Wednesday, March 21, 2007

Don't Let Your Daughters Fall for This

I am an active member of the "Campaign for Tobacco-Free Kids". Today I received an e-mail from them on a disturbing new ad campaign that targets women and girls.

Here's an excerpt from the heads-up they sent me:

Do you know what's pretty in pink and "light and luscious" -- but kills?

This year, R.J. Reynolds (RJR), the second largest tobacco company in the U.S., introduced a new product - Camel No. 9. With its sleek packaging, flowery ads, a pink camel on every cigarette and the slogan, "light and luscious," Camel No. 9 openly targets women, but is also very appealing to girls.

Camel No. 9 has been launched with a huge marketing effort that is estimated to cost between $25 and $50 million. Full-page ads are running in some of the most popular women's magazines, including Vogue, which is also read by 1.4 million young girls.

Fun, exciting, and luscious are hardly words that describe a product that lures young women into a deadly addiction that kills. More than 150,000 women in the U.S. die every year from smoking-caused disease and those diseases result in $34.7 billion in annual health care costs.

I think you will agree with me that the full-page ads, with their pretty pink flourishes, look like something that would appeal to young women.

If you would like to let Vogue know that you do not support this kind of advertising targeting young women, maybe even your daughters, The Campaign For Tobacco-Free Kids has made it easy for you. Clicking on the link below will take you to a page where you can fill in your information and send an email to the editor-in-chief of Vogue magazine:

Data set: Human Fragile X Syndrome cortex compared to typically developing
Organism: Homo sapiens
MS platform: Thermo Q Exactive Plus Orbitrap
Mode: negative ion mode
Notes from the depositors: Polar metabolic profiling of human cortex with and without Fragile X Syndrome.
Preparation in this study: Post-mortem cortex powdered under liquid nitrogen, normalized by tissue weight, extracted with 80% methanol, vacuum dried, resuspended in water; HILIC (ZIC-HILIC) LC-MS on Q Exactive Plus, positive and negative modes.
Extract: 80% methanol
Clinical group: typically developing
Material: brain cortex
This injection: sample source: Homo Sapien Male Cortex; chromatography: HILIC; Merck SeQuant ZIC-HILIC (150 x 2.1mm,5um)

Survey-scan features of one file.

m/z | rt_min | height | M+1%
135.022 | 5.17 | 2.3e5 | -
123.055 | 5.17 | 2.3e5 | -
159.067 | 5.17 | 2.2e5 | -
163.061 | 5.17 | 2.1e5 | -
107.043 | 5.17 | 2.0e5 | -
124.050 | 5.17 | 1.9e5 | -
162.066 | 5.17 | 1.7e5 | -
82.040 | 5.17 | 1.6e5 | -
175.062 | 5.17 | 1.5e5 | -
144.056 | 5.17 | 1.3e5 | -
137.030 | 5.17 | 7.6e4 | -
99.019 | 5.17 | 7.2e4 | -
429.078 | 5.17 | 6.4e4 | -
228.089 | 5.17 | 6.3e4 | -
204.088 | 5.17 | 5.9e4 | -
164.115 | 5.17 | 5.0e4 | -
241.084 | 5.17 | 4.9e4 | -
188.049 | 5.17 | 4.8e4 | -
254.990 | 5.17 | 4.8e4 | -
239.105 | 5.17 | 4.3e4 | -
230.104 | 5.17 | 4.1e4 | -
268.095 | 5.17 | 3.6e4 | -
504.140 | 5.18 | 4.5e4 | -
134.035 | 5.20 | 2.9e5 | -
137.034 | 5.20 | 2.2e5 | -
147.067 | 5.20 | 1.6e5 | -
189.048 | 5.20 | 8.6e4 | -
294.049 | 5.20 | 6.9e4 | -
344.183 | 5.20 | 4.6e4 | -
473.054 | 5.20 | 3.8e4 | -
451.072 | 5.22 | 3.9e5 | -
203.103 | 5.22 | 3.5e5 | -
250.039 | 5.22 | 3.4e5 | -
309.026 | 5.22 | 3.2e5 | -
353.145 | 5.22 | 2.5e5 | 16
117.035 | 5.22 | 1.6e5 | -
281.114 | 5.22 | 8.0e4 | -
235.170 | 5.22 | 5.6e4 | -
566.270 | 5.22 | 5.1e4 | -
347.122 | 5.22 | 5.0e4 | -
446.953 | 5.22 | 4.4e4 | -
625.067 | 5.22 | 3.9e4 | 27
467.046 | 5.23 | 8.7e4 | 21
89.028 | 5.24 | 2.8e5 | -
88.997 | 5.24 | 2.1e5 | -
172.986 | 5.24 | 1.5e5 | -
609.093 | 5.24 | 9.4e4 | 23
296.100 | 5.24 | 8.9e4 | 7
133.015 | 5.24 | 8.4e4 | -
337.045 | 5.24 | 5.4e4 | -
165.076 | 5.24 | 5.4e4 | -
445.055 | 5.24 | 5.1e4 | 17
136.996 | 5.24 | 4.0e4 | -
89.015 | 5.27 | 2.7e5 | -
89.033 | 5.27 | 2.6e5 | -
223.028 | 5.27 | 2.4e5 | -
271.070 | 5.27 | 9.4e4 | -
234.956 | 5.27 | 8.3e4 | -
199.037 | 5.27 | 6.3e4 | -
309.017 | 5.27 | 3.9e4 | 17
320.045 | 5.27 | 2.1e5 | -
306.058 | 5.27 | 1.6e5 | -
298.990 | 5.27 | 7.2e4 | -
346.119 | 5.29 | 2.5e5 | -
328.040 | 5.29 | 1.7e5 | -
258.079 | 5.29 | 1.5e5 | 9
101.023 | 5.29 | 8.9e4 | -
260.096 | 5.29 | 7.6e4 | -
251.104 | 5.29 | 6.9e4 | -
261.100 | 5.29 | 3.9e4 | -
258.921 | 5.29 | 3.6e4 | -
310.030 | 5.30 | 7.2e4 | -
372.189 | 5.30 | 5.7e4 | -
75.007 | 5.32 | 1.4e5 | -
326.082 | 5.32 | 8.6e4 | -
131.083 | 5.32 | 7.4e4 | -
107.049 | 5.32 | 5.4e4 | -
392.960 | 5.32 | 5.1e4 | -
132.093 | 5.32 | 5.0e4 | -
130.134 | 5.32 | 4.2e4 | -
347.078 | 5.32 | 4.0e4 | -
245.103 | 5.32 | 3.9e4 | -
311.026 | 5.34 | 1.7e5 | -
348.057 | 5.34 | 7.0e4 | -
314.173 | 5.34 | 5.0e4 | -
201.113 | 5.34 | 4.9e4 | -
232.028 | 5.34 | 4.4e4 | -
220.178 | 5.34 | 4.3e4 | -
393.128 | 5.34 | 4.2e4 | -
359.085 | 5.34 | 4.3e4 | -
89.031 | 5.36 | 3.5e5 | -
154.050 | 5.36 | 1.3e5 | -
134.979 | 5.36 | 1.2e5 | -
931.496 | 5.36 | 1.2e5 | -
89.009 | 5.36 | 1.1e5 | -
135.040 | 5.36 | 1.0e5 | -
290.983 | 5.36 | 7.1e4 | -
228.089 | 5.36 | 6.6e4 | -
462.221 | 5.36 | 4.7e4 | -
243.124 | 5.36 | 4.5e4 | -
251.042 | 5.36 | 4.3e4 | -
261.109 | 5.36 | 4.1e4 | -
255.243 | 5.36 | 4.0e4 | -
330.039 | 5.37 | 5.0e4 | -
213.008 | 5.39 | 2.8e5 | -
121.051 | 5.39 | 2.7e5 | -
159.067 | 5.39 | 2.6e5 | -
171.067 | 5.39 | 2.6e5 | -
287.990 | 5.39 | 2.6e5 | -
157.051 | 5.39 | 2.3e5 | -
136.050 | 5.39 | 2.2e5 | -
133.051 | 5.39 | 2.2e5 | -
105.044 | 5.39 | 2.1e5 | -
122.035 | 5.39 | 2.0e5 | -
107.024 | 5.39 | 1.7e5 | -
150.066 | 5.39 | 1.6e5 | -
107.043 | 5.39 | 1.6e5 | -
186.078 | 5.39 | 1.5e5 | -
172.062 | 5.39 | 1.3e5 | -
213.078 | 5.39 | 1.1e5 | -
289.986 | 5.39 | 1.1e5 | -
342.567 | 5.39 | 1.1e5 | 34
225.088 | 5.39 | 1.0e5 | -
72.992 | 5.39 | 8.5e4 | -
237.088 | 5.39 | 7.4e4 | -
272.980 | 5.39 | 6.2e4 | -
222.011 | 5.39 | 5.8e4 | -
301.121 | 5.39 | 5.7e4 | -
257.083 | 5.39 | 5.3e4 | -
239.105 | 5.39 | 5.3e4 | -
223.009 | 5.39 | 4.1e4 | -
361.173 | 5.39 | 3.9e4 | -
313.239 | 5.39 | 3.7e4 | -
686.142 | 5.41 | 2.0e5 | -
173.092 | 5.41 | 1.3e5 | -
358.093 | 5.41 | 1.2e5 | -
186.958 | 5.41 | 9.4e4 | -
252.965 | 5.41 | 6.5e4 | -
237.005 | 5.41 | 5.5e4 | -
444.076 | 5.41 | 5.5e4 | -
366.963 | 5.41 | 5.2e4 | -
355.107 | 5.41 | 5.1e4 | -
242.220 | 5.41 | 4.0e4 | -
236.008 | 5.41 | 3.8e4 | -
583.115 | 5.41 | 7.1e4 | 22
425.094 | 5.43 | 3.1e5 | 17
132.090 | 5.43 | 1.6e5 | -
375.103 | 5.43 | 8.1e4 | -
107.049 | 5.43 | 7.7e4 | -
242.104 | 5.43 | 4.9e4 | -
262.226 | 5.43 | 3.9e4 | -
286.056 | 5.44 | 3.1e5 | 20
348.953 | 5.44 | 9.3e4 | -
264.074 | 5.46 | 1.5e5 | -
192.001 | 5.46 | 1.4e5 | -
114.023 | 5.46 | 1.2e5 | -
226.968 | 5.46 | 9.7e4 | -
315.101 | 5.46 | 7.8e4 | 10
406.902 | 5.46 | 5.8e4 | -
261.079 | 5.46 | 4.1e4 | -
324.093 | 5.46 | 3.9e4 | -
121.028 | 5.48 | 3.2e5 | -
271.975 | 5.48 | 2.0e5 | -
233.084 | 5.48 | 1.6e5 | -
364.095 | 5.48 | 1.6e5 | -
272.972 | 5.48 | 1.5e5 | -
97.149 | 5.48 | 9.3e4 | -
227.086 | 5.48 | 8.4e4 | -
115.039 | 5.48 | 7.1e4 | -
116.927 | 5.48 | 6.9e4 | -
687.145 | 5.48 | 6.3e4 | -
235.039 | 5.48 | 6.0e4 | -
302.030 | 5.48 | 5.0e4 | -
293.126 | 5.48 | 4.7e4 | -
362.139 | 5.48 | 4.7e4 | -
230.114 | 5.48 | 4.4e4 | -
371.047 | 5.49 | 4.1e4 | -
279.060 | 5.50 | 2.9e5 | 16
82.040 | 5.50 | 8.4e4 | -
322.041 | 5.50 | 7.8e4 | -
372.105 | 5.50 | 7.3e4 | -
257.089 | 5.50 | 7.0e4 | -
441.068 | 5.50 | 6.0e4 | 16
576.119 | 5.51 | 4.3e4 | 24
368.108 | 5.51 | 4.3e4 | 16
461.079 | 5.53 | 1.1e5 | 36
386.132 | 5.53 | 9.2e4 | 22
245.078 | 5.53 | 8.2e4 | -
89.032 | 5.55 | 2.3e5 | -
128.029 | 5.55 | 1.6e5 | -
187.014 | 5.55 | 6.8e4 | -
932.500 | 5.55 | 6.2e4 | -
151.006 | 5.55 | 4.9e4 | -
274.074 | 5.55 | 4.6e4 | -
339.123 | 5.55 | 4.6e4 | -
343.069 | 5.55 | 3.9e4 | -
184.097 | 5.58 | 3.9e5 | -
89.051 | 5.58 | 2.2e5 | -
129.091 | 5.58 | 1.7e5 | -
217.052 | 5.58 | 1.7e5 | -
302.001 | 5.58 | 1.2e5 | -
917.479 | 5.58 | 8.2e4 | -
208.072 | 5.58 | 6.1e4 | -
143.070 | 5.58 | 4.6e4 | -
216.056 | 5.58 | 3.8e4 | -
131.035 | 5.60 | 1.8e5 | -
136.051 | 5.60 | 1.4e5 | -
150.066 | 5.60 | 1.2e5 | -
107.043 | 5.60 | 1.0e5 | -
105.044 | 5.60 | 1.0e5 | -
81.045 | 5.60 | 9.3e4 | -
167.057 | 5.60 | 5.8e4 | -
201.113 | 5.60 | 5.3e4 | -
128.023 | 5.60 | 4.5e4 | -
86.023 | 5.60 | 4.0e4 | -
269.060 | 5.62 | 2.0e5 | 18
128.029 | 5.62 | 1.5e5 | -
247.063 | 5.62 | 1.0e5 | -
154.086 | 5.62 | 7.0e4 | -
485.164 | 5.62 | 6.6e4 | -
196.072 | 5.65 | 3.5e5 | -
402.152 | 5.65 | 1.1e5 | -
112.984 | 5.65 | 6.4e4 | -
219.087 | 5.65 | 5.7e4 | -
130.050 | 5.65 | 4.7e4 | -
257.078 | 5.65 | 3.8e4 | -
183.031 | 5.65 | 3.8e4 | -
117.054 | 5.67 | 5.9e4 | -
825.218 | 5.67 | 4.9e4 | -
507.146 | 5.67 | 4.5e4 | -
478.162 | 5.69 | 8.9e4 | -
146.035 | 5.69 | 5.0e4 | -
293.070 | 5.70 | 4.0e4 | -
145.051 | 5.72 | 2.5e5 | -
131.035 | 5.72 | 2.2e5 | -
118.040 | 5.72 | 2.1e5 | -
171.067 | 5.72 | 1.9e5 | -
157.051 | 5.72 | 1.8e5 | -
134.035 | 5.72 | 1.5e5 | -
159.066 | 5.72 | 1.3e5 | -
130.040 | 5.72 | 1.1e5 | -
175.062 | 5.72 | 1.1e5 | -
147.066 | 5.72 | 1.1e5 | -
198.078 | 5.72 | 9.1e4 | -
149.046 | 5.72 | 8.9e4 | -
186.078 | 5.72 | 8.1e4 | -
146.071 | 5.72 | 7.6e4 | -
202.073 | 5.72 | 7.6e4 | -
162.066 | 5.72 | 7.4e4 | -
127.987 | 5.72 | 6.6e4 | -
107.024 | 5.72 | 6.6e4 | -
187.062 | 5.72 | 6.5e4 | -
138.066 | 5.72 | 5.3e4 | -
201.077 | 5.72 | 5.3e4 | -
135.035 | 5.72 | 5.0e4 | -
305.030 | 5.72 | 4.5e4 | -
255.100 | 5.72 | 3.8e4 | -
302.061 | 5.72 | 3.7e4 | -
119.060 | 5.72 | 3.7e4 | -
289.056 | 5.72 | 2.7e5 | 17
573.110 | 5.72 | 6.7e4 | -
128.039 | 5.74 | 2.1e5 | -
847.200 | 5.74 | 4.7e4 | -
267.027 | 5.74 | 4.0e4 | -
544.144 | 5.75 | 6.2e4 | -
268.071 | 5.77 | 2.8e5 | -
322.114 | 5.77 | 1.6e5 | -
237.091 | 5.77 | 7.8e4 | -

Send Vogue a Message

Note to those of you who smoke: If you are a smoker, you may be wishing you could quit and finding it very difficult to do so. Studies show that the majority of people who smoke today started very young and became addicted to nicotine at an early age, before much was known about its addictive properties. Better education for our kids today means they will make more informed choices. At the very least, encouraging them to wait until they are old enough to understand the consequences of their actions could make them stop and think before starting a habit that could affect the rest of their lives. That's one reason why I do not support advertising that is clearly geared to young people.

I'll get off my soapbox now! : )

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